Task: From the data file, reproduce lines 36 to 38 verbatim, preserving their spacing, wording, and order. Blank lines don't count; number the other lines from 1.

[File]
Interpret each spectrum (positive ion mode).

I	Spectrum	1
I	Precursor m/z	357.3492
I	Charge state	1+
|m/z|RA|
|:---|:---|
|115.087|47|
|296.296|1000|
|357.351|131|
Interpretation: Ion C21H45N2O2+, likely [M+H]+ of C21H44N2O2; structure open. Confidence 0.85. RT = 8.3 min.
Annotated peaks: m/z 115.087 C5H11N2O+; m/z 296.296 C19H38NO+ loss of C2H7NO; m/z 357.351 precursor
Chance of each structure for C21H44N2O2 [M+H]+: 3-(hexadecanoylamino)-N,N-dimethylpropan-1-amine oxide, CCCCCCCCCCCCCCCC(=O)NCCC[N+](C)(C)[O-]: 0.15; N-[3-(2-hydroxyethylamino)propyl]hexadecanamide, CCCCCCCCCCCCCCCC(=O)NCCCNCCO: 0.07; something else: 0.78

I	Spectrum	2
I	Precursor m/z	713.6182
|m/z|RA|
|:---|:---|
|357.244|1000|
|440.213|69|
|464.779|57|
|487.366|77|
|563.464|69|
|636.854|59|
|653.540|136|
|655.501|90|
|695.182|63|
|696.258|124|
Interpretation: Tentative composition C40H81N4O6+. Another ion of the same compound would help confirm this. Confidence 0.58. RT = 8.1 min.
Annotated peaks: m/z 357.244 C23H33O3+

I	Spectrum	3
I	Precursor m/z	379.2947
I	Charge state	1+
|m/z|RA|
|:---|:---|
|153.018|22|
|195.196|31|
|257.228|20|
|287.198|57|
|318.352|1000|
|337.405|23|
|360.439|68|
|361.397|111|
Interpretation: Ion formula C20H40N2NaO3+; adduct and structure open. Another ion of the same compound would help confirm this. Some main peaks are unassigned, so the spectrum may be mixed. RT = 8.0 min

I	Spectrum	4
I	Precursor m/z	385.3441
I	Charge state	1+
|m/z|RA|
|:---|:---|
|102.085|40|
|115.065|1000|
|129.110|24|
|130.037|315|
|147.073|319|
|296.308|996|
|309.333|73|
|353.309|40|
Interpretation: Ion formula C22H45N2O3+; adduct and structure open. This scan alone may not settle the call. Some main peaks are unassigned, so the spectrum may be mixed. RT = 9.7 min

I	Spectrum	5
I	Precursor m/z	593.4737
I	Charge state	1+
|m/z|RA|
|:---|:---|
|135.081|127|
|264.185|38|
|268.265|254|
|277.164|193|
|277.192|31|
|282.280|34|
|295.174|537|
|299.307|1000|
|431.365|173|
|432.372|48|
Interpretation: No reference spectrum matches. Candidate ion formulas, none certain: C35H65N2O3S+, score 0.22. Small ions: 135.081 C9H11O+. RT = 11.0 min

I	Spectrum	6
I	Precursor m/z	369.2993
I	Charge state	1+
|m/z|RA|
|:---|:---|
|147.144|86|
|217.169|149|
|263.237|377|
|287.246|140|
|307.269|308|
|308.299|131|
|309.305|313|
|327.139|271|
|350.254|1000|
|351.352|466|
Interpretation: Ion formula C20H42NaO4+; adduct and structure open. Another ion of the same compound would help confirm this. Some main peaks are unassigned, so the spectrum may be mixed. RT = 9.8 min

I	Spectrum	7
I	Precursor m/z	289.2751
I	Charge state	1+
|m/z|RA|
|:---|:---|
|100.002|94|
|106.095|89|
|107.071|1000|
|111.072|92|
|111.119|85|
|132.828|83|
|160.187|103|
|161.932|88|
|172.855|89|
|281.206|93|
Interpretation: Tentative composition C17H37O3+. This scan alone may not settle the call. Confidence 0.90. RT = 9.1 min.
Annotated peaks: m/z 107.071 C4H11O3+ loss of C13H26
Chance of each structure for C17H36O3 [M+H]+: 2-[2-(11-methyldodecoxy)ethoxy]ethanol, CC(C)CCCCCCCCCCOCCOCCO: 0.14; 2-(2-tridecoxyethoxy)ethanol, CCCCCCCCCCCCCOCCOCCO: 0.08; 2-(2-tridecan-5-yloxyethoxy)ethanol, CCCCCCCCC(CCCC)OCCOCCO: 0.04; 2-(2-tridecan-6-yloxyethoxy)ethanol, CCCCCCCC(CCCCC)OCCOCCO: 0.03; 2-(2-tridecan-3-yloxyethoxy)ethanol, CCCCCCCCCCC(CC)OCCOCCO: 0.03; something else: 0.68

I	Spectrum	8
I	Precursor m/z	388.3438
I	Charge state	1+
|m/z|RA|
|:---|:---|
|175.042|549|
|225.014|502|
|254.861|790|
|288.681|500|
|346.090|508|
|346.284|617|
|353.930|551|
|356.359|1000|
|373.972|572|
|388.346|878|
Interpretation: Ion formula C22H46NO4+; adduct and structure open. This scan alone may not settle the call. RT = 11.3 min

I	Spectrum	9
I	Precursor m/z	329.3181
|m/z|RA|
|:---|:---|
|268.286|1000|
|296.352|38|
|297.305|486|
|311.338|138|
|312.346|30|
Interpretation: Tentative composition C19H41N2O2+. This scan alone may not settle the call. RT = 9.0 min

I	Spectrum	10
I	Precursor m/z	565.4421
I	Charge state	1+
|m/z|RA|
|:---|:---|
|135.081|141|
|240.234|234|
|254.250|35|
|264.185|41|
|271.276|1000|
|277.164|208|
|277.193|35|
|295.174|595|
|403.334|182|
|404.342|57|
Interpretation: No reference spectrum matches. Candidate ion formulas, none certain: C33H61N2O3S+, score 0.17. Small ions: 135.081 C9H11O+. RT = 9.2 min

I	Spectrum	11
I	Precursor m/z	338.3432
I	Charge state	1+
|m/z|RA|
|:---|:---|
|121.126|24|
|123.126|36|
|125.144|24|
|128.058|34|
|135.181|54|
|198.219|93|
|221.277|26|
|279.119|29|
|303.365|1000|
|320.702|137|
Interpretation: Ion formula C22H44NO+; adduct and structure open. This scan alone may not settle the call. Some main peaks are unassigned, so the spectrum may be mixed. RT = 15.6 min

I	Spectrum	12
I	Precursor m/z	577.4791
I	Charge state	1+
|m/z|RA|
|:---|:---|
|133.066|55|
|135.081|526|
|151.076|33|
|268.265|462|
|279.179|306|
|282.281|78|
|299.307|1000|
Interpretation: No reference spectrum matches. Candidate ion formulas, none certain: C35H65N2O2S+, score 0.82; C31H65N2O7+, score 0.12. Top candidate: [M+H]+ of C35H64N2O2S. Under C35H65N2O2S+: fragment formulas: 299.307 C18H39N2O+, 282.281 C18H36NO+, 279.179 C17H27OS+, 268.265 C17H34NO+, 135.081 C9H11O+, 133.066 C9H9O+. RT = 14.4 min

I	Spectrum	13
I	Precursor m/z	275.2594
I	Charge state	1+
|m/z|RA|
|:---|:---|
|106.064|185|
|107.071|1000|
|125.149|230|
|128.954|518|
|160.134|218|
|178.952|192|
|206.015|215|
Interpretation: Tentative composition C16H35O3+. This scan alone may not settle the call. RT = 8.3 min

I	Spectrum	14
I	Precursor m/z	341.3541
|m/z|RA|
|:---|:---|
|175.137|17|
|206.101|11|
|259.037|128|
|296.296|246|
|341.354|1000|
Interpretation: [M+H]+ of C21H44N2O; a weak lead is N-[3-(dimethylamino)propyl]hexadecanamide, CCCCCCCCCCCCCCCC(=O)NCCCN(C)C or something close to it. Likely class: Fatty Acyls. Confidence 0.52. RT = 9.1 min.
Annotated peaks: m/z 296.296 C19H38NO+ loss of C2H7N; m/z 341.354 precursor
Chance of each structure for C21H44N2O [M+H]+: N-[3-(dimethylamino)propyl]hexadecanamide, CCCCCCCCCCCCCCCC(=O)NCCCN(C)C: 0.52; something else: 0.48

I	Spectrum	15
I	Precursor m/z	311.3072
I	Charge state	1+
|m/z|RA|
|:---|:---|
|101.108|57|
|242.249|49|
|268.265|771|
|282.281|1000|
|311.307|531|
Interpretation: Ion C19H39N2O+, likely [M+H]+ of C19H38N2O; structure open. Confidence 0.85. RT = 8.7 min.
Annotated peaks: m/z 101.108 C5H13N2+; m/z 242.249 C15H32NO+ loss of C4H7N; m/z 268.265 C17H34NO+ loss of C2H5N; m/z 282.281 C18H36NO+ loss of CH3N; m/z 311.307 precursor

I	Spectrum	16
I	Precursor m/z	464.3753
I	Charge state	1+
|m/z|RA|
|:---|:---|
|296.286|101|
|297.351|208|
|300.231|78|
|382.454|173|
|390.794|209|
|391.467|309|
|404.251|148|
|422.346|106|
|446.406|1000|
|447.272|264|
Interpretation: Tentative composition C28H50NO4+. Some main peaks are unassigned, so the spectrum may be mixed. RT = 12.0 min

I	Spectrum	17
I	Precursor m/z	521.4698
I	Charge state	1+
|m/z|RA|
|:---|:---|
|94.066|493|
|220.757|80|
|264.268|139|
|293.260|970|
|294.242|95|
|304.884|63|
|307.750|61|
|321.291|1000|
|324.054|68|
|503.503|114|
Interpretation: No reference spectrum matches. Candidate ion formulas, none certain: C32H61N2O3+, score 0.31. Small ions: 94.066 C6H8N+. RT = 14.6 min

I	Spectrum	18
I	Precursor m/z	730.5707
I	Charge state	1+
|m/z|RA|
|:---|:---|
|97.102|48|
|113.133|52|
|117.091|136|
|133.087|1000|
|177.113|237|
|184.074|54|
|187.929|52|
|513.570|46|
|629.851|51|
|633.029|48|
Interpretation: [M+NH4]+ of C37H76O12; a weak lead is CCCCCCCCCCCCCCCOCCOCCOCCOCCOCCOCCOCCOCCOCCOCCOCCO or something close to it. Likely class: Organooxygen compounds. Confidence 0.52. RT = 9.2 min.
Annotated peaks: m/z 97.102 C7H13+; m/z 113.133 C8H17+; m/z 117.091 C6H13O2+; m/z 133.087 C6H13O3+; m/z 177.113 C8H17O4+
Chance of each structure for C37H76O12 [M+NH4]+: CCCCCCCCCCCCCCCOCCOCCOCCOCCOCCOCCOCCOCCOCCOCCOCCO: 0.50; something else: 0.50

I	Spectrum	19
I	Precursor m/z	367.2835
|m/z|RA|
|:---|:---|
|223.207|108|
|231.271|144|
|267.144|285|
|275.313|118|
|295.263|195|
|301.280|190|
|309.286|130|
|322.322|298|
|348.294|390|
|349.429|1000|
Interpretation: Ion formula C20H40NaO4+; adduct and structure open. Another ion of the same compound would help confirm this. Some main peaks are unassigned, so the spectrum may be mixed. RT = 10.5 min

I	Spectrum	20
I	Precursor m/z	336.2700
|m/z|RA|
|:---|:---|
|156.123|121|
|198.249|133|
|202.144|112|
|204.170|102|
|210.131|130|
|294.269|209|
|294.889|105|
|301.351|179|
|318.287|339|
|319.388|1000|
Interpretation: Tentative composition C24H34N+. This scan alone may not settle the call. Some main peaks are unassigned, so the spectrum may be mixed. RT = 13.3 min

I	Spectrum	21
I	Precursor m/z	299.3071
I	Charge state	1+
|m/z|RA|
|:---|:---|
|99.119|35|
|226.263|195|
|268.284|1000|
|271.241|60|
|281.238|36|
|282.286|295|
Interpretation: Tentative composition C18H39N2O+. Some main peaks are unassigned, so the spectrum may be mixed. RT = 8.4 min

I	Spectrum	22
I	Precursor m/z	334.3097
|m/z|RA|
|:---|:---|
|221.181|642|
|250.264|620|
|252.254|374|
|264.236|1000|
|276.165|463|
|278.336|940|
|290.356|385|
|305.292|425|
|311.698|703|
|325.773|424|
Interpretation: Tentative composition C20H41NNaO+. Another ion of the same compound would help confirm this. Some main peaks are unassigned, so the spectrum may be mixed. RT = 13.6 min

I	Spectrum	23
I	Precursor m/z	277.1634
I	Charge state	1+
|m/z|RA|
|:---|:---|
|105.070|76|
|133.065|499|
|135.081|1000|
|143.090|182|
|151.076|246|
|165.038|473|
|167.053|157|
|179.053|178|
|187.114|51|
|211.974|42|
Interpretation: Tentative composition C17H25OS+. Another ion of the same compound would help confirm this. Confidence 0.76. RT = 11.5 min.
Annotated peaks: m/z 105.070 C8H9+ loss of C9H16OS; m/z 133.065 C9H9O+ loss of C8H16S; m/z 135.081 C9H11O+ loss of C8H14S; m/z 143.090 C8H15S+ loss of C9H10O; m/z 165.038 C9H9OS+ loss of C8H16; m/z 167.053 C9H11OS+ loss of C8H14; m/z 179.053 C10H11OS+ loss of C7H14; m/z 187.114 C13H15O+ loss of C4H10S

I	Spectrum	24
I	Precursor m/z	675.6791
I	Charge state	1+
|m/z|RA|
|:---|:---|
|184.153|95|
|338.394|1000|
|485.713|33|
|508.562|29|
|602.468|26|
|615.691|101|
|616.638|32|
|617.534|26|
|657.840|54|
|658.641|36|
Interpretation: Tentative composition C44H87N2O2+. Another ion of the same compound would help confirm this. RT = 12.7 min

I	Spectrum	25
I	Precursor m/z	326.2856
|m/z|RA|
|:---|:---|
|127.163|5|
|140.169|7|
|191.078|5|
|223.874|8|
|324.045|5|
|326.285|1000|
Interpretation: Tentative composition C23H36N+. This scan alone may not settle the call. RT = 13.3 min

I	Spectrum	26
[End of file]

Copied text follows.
|257.228|20|
|287.198|57|
|318.352|1000|